While there are signs of normality returning in some parts of China as movement restrictions are eased, large swathes of the world remain in dire straits. Europe accounts for the lion’s share of the dead, with Italy and Spain bearing the brunt. But the situation is rapidly deteriorating in the United States, and President Donald Trump’s administration on Friday suggested widespread use of simple masks or scarves might help stem the rocketing infection rate.

“It’s going to be really a voluntary thing,” Trump said. “You don’t have to do it and I’m choosing not to do it, but some people may want to do it and that’s okay.” Anthony Fauci, head of infectious diseases at the National Institutes of Health, cited “recent information that the virus can actually be spread even when people just speak as opposed to coughing and sneezing.”

Fauci’s comments come after the National Academy of Sciences (NAS) sent a letter to the White House on April 1 that summarized recent research on the subject. It said that though the research isn’t yet conclusive, “the results of available studies are consistent with aerosolization of virus from normal breathing.” Until now, US health agencies have said that the primary pathway of transmission is respiratory droplets, about one millimeter in diameter, expelled by sick people when they sneeze or cough.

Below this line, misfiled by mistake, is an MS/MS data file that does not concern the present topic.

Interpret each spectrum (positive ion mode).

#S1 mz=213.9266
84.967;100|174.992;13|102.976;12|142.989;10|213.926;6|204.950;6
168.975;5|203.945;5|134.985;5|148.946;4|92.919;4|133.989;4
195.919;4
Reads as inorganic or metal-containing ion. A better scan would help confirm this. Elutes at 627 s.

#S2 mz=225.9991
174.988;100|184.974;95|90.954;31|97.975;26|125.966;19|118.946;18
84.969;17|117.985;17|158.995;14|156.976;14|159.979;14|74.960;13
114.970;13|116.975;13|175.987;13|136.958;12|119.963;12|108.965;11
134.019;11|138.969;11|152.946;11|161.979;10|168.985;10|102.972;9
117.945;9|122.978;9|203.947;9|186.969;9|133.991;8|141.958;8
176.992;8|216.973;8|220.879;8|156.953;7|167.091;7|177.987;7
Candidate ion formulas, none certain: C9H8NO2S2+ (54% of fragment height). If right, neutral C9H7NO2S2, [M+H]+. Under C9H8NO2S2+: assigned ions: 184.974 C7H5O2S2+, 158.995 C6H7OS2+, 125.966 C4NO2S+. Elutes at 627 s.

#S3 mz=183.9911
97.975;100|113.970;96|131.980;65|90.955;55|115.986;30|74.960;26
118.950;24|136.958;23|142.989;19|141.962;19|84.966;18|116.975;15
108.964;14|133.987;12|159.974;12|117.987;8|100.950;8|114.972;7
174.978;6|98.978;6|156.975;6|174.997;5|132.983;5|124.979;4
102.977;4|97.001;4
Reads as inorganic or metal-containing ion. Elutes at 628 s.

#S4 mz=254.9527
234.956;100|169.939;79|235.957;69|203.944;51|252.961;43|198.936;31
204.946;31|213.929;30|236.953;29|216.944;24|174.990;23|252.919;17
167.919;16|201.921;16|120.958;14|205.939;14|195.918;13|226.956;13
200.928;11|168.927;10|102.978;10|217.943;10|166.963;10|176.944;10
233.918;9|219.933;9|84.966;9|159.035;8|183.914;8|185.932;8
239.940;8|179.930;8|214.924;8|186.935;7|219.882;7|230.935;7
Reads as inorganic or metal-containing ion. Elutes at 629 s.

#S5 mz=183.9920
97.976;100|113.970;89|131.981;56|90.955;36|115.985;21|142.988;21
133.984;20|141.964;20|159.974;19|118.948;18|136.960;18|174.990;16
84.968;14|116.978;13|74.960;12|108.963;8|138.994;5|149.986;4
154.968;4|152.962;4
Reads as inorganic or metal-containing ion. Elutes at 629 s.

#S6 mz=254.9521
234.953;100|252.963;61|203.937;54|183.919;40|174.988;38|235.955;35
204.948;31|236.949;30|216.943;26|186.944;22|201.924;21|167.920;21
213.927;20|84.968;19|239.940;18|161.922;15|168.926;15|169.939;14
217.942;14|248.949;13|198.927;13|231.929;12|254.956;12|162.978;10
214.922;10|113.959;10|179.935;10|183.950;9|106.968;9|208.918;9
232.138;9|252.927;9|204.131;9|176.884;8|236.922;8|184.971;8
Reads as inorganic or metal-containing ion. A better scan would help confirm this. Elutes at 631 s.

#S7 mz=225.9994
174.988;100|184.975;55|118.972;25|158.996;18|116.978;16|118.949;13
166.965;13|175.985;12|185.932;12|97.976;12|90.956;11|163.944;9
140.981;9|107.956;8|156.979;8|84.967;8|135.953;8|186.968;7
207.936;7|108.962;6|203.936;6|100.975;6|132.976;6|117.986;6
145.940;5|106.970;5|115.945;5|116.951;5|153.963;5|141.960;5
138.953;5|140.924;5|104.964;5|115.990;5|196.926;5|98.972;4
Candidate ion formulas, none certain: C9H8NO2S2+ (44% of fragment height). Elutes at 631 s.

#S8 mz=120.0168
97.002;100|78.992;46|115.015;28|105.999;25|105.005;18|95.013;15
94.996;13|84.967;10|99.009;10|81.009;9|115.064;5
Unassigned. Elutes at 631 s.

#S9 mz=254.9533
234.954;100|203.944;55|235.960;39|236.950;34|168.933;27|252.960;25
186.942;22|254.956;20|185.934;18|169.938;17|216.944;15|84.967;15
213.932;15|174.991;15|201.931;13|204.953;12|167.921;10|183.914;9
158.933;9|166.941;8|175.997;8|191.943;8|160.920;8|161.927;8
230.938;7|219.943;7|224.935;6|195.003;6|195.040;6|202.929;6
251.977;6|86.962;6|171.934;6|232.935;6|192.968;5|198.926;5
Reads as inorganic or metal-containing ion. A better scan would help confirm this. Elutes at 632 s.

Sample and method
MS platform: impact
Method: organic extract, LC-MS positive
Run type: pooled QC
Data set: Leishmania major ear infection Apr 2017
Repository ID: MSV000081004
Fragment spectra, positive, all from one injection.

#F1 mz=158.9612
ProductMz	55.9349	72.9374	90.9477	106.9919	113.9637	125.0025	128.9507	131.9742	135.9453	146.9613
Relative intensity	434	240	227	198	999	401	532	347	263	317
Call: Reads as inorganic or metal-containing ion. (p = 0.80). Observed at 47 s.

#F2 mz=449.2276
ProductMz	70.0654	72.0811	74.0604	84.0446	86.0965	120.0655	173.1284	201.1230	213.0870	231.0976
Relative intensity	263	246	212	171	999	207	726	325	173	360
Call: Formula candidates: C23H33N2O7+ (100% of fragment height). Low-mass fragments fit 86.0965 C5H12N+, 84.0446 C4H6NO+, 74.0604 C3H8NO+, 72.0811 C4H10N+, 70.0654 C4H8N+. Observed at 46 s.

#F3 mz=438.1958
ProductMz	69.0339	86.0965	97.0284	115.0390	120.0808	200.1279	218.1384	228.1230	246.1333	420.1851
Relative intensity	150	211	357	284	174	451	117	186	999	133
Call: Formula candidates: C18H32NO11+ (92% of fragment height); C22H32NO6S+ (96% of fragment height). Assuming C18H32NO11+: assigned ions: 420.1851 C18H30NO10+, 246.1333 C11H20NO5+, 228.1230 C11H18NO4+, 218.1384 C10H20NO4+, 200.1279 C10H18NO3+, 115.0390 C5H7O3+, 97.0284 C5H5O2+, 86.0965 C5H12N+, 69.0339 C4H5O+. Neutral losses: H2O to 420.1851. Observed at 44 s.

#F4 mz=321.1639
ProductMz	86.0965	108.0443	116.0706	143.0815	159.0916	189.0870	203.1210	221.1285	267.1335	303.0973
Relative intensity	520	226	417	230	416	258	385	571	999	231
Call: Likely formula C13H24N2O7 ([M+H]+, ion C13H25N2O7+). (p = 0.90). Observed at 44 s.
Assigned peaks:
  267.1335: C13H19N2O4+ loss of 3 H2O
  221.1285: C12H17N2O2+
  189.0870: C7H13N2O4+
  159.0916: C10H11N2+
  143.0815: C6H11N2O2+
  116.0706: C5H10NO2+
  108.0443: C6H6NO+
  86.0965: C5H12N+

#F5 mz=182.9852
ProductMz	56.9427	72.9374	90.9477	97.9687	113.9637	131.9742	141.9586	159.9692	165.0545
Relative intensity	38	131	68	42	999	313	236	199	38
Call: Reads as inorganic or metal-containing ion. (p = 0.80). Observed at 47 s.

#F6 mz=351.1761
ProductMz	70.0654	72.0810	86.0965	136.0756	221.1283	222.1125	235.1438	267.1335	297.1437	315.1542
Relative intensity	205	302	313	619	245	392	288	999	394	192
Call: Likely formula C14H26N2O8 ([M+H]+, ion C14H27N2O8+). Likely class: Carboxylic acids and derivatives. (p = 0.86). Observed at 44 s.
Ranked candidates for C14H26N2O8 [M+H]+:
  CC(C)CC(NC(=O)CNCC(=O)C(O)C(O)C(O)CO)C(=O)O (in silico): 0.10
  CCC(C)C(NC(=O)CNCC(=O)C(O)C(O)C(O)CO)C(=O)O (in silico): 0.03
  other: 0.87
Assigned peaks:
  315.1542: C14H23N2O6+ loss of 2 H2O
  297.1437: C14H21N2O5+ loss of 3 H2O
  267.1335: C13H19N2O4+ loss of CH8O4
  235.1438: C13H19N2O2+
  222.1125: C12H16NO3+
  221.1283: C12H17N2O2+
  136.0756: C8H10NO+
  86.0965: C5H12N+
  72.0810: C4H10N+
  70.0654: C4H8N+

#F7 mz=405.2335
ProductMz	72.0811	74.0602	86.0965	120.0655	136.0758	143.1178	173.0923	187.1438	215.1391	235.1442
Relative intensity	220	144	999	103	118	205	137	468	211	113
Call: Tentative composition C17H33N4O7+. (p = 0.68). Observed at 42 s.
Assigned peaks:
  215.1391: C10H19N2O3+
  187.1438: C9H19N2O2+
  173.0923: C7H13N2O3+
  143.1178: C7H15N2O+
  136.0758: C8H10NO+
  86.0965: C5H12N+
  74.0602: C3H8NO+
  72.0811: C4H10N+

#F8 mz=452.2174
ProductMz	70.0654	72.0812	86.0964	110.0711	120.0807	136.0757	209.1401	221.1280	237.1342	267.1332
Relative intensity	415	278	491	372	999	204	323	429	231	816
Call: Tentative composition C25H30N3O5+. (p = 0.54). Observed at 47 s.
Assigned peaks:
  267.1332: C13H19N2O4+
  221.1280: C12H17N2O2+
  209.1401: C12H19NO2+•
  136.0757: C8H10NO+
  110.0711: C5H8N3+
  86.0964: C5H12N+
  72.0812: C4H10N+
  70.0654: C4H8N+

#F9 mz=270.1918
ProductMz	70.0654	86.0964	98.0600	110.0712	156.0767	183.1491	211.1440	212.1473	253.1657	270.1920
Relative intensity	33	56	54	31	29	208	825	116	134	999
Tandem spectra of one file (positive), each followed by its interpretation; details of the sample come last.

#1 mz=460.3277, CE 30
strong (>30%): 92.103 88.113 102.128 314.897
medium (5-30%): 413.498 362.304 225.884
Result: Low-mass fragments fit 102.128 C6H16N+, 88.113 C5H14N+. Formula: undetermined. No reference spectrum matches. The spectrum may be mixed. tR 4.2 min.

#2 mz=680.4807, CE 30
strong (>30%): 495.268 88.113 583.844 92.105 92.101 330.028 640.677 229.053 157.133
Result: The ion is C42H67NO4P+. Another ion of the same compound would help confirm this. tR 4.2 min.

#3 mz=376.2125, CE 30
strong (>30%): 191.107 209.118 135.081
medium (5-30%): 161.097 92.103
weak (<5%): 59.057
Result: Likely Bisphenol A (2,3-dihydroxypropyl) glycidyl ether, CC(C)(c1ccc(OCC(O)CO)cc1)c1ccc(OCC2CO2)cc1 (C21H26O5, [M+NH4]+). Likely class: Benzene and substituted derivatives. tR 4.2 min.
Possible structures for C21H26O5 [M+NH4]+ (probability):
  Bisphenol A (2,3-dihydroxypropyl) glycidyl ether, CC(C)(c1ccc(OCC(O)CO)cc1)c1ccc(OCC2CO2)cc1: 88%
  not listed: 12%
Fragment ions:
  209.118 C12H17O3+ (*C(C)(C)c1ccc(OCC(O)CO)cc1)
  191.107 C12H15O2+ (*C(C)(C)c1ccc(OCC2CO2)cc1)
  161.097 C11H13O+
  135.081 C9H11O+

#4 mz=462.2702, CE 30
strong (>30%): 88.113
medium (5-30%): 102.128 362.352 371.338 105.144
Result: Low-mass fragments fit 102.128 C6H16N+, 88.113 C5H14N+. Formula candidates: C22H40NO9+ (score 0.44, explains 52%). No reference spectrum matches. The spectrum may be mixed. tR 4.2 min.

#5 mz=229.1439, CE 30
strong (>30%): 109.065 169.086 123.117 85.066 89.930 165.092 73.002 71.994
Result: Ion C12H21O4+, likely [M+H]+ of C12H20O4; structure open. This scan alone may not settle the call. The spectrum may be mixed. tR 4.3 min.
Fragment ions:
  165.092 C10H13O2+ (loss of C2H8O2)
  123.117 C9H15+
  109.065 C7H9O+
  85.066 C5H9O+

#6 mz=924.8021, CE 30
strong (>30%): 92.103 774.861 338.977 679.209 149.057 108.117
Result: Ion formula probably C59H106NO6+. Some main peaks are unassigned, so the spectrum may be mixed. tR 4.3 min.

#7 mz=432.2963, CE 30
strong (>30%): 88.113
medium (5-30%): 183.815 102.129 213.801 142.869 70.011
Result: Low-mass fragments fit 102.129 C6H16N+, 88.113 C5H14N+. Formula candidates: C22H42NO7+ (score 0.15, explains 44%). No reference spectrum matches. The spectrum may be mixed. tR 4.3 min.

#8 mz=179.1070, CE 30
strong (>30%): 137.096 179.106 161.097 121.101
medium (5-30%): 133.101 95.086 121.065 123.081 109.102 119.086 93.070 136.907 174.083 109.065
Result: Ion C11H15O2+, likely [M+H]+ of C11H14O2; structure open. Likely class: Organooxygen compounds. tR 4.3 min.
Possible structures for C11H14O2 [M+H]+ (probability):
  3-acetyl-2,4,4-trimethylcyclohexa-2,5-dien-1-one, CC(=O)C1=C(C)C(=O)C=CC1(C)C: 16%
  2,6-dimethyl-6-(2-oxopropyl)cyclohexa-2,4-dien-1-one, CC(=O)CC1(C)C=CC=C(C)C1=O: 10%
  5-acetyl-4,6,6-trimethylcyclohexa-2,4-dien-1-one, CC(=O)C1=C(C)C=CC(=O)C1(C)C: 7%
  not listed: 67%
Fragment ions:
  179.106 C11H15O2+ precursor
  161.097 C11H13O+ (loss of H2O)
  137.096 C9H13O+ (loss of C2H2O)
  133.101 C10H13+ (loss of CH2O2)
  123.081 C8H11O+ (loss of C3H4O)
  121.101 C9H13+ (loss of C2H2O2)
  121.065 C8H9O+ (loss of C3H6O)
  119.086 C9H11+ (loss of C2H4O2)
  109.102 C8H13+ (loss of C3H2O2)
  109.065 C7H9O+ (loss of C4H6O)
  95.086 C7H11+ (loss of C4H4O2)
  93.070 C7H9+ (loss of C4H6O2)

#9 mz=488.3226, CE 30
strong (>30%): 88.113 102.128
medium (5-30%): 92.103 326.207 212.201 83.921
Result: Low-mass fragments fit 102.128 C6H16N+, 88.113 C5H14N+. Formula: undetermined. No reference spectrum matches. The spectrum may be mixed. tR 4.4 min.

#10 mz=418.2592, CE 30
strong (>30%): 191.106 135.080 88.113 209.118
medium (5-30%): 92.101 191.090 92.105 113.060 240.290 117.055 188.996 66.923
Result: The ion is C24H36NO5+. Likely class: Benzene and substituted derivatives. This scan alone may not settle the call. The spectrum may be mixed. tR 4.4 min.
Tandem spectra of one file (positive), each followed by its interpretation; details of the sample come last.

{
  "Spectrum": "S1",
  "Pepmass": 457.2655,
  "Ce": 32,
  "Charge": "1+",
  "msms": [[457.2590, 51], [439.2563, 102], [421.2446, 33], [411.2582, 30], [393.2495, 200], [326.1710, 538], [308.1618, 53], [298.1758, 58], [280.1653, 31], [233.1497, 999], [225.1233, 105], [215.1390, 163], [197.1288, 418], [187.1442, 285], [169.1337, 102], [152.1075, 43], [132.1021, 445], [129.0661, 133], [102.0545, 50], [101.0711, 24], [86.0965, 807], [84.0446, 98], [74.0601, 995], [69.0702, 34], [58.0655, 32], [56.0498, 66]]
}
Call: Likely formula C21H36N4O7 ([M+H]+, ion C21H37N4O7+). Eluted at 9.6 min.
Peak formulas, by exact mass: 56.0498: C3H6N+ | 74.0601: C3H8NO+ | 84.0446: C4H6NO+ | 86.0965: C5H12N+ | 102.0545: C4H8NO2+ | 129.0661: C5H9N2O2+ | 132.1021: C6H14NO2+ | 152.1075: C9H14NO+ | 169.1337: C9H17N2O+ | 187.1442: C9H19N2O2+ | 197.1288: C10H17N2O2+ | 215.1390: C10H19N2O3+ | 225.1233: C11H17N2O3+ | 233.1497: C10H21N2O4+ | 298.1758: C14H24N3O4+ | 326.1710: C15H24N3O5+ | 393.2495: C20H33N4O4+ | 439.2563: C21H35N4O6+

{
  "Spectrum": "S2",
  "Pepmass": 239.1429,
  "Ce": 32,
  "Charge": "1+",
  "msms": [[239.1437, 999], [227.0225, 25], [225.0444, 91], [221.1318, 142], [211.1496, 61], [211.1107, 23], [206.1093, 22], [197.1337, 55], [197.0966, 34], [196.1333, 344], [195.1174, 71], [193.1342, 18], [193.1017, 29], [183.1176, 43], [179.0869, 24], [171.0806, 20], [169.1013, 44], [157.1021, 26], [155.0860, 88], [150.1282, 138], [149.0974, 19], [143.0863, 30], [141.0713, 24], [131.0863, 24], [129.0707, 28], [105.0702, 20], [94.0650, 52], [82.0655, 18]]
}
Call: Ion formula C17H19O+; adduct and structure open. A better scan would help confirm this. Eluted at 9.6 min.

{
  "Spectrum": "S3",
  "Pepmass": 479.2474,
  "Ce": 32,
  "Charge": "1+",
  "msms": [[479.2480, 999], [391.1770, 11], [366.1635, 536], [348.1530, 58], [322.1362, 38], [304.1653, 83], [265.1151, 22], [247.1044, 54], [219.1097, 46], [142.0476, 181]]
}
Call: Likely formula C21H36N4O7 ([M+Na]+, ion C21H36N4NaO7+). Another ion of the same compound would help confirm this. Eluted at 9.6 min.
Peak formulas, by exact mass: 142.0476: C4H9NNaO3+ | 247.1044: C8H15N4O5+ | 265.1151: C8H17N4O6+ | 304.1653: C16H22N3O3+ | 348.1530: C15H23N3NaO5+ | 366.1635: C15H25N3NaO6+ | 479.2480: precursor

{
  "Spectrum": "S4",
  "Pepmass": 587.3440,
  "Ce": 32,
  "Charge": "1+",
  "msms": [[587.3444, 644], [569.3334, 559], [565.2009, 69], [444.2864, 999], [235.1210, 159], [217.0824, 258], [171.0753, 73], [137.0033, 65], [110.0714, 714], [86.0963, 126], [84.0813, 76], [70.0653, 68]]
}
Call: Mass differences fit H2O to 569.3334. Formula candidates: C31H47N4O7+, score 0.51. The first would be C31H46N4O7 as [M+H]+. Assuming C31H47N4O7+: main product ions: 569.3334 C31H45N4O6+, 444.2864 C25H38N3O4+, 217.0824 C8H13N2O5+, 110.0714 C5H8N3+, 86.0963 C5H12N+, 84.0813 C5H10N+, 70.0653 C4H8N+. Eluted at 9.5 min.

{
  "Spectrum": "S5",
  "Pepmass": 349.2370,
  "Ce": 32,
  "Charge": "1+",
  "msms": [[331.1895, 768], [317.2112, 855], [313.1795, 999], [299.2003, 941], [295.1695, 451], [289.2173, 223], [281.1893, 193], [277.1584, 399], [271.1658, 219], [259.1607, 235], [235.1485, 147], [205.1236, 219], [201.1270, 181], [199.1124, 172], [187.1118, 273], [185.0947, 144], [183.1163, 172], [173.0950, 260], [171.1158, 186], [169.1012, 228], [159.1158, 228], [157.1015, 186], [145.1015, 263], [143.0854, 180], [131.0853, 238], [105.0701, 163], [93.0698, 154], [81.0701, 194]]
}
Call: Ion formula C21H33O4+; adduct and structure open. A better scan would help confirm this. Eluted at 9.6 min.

These quickly fall to the ground around a meter away. But if the virus can be suspended in the ultrafine mist we expel when we exhale, in other words an aerosol, it becomes much harder to prevent its spread, which in turn is an argument in favor of everyone covering their faces.

A recent NIH funded study published in the New England Journal of Medicine found that the SARS-CoV-2 virus could become an aerosol and remain airborne for up to three hours. This triggered a debate even as critics said the findings were overblown because the team behind the study used a medical device called a nebulizer to deliberately create a viral mist and argued this would not occur naturally.

The NAS letter pointed to preliminary research by the University of Nebraska Medical Center that found the genetic code of the SARS-CoV-2 virus, its RNA, were found in hard to reach areas of patients’ isolation rooms. The NAS scientists also pointed to two other studies – both not yet peer reviewed – from Hong Kong and from mainland China.

The Hong Kong researchers collected viral samples from patients with the coronavirus and other viral respiratory illnesses, and gave some of the patients face masks. The masks reduced the detection of both droplets and aerosols for coronavirus patients. The Chinese paper on the other hand raised concerns that personal protective gear used by healthcare workers could itself be a source of airborne virus.